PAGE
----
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In Macbeth by William Shakespeare, the three weird sisters or witches are initially viewed with suspicion by both Macbeth and Banquo. Both the Scotland (which was the dramatic setting of the play) and Britain of Shakespeare's time were Christian, and thus would view witchcraft as evil, and inspired by Satan. The witches, however, demonstrate that they have supernatural knowledge. Both men are initially intrigued by their prophecies and the possibility of learning useful information about the future. In Macbeth, especially, the seeds of ambition are planted and he responds by considering how he could become king himself. Banquo, on the other hand, remains skeptical, and thinks they should not trust the witches motives:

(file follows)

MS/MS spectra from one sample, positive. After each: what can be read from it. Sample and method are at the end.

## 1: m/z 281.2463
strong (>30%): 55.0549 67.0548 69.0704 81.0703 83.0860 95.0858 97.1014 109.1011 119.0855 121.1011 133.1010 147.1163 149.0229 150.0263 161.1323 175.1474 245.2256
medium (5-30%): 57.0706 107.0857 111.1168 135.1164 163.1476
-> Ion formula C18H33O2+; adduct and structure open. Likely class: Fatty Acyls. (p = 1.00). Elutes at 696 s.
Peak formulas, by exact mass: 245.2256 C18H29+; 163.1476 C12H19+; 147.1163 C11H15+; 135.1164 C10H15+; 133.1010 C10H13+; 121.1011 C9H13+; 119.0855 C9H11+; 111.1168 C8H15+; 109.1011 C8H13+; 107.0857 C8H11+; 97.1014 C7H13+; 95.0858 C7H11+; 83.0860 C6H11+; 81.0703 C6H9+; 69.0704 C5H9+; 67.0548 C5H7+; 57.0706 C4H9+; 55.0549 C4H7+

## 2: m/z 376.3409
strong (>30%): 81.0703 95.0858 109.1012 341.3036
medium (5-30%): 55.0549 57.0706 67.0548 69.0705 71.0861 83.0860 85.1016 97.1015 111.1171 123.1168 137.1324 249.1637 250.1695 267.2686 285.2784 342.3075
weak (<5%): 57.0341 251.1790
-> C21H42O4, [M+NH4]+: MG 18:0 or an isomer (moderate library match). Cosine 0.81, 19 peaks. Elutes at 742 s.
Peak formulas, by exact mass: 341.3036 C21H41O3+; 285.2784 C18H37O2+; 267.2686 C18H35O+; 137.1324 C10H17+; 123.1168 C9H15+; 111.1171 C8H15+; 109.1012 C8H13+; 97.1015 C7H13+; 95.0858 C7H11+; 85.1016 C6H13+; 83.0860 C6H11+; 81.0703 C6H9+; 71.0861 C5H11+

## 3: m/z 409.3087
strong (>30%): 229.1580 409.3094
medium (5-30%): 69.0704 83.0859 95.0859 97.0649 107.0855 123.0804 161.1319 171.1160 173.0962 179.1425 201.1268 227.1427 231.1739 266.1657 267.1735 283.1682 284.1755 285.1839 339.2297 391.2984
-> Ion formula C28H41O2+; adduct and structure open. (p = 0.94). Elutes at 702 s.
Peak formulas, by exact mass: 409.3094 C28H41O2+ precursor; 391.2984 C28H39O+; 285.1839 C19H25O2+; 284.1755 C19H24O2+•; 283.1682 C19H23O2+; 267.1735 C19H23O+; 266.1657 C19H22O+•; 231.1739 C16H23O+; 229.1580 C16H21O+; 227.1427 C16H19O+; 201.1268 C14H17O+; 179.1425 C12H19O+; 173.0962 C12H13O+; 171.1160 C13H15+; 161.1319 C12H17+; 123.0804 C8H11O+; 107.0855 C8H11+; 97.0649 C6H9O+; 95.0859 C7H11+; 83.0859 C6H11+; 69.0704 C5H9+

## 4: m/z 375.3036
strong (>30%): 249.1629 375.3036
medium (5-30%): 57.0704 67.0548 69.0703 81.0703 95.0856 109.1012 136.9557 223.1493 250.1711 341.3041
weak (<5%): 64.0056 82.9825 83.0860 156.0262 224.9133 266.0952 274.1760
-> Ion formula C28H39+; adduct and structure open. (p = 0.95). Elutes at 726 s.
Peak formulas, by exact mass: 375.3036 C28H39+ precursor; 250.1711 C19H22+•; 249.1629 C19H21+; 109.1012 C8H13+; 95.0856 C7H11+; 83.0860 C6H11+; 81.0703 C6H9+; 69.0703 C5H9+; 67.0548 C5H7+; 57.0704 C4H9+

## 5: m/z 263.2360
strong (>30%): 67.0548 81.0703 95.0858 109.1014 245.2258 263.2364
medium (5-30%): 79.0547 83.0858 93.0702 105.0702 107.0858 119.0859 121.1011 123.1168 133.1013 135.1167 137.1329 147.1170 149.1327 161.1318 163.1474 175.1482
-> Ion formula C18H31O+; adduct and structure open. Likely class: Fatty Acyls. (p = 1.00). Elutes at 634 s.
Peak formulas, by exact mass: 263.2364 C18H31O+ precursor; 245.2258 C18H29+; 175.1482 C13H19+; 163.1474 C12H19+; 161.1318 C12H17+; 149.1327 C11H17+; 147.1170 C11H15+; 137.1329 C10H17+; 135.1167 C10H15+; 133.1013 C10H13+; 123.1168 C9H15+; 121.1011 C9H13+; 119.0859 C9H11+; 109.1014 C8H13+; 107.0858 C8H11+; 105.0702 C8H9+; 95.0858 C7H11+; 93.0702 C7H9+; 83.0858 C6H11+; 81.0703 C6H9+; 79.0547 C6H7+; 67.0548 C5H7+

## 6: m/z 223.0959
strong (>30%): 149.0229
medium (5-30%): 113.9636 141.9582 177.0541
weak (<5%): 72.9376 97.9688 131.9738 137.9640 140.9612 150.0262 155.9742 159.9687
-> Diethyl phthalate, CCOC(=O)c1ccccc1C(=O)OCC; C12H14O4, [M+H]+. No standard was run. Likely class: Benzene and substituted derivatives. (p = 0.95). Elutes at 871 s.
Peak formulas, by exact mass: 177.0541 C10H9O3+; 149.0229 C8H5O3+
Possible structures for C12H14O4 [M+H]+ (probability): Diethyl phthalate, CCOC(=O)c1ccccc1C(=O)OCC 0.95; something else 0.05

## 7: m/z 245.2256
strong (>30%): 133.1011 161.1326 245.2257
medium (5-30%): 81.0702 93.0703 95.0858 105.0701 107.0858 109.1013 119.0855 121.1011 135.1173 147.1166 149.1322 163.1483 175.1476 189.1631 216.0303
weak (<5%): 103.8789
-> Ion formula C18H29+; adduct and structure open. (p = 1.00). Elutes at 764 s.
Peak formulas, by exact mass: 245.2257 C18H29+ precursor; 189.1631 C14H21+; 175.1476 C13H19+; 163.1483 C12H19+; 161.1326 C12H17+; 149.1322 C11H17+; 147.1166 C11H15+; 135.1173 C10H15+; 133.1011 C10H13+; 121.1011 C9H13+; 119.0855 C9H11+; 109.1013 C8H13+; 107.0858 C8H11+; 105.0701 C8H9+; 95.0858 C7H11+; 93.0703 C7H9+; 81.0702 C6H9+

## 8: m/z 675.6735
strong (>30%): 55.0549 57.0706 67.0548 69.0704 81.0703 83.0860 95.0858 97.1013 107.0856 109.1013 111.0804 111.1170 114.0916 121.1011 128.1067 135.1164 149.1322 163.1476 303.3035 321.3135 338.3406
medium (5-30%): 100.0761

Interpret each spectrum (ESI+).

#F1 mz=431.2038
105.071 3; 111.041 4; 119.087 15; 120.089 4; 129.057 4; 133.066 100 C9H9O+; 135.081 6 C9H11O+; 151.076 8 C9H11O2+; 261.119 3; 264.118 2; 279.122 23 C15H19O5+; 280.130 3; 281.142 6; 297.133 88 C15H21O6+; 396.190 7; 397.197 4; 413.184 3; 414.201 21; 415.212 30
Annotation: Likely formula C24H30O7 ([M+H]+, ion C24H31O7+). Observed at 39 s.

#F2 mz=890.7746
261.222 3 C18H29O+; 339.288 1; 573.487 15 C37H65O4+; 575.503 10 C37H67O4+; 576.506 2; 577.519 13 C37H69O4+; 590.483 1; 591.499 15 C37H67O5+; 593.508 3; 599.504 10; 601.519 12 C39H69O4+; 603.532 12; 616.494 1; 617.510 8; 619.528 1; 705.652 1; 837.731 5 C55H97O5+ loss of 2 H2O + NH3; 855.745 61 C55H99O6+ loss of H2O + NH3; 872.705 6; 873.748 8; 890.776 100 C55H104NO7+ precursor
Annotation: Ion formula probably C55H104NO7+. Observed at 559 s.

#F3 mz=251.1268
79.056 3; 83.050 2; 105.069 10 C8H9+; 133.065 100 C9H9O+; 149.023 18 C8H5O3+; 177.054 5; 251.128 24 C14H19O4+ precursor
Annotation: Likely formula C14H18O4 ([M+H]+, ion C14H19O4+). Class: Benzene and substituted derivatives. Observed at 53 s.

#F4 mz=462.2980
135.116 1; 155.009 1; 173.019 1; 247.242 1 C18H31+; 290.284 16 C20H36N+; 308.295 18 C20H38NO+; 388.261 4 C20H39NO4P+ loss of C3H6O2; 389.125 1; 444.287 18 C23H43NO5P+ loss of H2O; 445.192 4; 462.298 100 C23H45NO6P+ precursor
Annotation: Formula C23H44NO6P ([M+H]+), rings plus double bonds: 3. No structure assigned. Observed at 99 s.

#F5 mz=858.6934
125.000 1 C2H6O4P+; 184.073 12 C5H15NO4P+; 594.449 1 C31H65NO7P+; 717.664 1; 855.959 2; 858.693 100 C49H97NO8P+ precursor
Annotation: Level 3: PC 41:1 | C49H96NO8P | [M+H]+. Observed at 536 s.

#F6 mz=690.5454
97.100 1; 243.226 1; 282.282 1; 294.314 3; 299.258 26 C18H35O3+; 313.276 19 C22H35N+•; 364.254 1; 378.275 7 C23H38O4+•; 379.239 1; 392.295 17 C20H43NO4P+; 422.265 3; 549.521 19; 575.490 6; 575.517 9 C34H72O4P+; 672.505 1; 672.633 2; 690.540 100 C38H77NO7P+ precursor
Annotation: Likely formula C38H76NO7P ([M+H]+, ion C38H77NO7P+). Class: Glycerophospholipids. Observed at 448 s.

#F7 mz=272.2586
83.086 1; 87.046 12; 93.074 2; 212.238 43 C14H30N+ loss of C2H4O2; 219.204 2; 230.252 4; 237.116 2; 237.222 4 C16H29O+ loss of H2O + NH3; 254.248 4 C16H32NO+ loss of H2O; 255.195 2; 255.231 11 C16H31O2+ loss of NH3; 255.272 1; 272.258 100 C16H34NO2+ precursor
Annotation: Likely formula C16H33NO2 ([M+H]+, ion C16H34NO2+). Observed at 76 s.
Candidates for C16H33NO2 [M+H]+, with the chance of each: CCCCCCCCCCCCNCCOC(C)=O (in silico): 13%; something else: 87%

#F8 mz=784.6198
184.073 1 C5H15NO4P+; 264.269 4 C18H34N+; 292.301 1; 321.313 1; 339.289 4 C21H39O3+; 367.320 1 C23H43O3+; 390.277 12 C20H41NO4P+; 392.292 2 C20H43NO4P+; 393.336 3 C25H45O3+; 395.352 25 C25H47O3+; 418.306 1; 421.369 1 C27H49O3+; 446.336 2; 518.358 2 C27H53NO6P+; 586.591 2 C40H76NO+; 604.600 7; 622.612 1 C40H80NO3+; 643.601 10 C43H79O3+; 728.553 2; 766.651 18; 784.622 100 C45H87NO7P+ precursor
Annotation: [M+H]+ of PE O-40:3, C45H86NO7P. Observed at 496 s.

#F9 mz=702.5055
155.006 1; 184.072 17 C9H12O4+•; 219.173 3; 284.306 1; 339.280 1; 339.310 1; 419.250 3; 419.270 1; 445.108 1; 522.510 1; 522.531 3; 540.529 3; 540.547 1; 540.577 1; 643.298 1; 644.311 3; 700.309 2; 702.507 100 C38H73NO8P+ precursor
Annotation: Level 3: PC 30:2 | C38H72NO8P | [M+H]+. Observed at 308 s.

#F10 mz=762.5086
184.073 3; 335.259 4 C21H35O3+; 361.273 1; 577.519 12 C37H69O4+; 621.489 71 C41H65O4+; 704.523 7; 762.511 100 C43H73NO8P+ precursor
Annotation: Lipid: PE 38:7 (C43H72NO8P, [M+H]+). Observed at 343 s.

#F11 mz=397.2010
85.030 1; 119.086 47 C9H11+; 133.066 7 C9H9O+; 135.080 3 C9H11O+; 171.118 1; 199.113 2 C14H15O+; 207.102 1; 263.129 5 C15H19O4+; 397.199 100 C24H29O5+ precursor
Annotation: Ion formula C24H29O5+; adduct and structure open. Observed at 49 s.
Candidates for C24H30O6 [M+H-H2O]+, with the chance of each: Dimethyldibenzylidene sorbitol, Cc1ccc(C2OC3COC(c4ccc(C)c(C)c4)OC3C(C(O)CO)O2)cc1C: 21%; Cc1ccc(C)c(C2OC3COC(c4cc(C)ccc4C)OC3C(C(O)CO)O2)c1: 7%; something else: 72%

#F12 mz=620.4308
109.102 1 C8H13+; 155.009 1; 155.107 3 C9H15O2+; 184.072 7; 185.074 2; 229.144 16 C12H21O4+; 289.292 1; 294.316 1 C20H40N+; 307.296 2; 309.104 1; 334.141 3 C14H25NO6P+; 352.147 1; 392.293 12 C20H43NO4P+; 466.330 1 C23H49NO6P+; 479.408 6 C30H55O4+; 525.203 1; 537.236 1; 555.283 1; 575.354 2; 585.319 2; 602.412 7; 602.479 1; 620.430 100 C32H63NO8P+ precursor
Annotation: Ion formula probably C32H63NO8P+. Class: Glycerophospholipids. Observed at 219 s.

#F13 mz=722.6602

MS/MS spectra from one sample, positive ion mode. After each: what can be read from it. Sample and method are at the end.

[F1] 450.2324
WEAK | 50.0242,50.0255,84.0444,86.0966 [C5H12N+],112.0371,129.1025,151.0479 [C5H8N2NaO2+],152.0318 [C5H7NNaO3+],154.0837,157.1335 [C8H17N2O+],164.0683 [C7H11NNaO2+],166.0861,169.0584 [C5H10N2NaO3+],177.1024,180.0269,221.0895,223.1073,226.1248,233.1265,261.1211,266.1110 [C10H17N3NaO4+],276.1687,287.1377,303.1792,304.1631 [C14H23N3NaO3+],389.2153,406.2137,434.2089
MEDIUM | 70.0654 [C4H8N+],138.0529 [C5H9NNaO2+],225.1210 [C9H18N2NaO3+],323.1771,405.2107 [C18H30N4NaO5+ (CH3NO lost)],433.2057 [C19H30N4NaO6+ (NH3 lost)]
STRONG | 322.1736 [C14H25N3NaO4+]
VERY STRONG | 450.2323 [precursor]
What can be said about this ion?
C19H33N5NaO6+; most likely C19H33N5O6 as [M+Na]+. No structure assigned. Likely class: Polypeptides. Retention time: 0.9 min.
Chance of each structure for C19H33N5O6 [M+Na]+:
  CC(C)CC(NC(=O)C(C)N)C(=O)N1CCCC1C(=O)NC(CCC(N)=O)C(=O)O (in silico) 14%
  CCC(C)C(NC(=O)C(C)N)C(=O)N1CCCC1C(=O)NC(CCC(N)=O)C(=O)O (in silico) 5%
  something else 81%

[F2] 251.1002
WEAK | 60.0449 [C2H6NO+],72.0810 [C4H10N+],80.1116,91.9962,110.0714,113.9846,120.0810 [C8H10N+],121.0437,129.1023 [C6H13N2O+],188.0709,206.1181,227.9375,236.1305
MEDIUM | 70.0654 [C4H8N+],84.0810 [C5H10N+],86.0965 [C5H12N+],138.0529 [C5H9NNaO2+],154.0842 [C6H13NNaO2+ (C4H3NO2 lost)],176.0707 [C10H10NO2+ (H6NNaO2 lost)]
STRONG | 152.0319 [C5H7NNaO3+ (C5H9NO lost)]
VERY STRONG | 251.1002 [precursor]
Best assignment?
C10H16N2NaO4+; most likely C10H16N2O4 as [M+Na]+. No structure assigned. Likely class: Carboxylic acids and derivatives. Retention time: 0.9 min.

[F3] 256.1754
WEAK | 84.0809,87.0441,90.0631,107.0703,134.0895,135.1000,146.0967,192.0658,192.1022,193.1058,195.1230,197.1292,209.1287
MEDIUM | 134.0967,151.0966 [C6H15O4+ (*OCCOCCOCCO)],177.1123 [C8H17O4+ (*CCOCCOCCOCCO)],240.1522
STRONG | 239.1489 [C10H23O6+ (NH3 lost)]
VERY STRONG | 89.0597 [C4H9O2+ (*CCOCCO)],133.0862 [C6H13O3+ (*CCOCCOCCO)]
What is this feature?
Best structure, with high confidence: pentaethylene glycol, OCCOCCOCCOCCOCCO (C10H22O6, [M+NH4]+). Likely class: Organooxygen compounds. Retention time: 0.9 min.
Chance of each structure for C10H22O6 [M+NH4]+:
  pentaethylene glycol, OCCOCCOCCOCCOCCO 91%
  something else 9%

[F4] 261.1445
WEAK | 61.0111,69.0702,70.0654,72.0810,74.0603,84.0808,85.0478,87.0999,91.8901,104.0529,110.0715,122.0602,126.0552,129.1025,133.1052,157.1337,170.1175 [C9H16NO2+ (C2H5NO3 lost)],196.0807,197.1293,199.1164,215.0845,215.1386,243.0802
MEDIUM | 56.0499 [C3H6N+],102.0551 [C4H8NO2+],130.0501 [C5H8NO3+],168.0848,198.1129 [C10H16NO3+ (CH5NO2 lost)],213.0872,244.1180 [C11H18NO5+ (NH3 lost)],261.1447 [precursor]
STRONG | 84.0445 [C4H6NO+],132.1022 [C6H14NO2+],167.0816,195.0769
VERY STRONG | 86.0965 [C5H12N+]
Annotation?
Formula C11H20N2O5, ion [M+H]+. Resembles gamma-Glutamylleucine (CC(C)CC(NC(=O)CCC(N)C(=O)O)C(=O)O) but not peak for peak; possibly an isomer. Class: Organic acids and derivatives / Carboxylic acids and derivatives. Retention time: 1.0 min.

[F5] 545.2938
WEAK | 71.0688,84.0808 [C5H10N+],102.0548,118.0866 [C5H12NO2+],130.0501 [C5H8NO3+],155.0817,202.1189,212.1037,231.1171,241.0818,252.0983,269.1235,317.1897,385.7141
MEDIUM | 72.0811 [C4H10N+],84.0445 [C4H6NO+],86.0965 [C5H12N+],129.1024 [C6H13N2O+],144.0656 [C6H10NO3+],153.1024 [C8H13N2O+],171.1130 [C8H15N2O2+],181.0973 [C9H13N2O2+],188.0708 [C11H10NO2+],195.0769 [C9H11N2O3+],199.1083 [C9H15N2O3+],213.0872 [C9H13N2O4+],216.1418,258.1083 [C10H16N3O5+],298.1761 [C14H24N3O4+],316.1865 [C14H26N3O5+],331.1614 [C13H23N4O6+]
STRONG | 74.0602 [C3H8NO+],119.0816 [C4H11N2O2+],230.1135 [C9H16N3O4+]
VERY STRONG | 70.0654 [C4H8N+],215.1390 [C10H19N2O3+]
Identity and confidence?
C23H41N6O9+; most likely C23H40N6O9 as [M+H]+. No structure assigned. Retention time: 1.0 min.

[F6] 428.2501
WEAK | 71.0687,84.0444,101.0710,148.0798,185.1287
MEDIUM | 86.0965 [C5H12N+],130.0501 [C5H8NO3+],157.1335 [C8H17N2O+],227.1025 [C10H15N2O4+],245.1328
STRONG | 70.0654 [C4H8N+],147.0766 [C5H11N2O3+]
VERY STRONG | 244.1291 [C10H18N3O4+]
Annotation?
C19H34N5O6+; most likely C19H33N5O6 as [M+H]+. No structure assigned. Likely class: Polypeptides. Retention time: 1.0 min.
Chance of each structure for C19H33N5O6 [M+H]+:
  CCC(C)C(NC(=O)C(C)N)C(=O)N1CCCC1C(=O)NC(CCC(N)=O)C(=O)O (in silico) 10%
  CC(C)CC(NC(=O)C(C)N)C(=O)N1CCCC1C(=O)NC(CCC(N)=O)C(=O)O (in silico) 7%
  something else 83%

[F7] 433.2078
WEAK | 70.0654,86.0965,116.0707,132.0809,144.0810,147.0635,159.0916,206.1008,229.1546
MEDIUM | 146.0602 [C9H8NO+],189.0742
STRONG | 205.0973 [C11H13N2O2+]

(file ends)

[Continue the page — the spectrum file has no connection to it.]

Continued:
But 'tis strange:
And oftentimes, to win us to our harm,
The instruments of darkness tell us truths,
Win us with honest trifles, to betray's
In deepest consequence.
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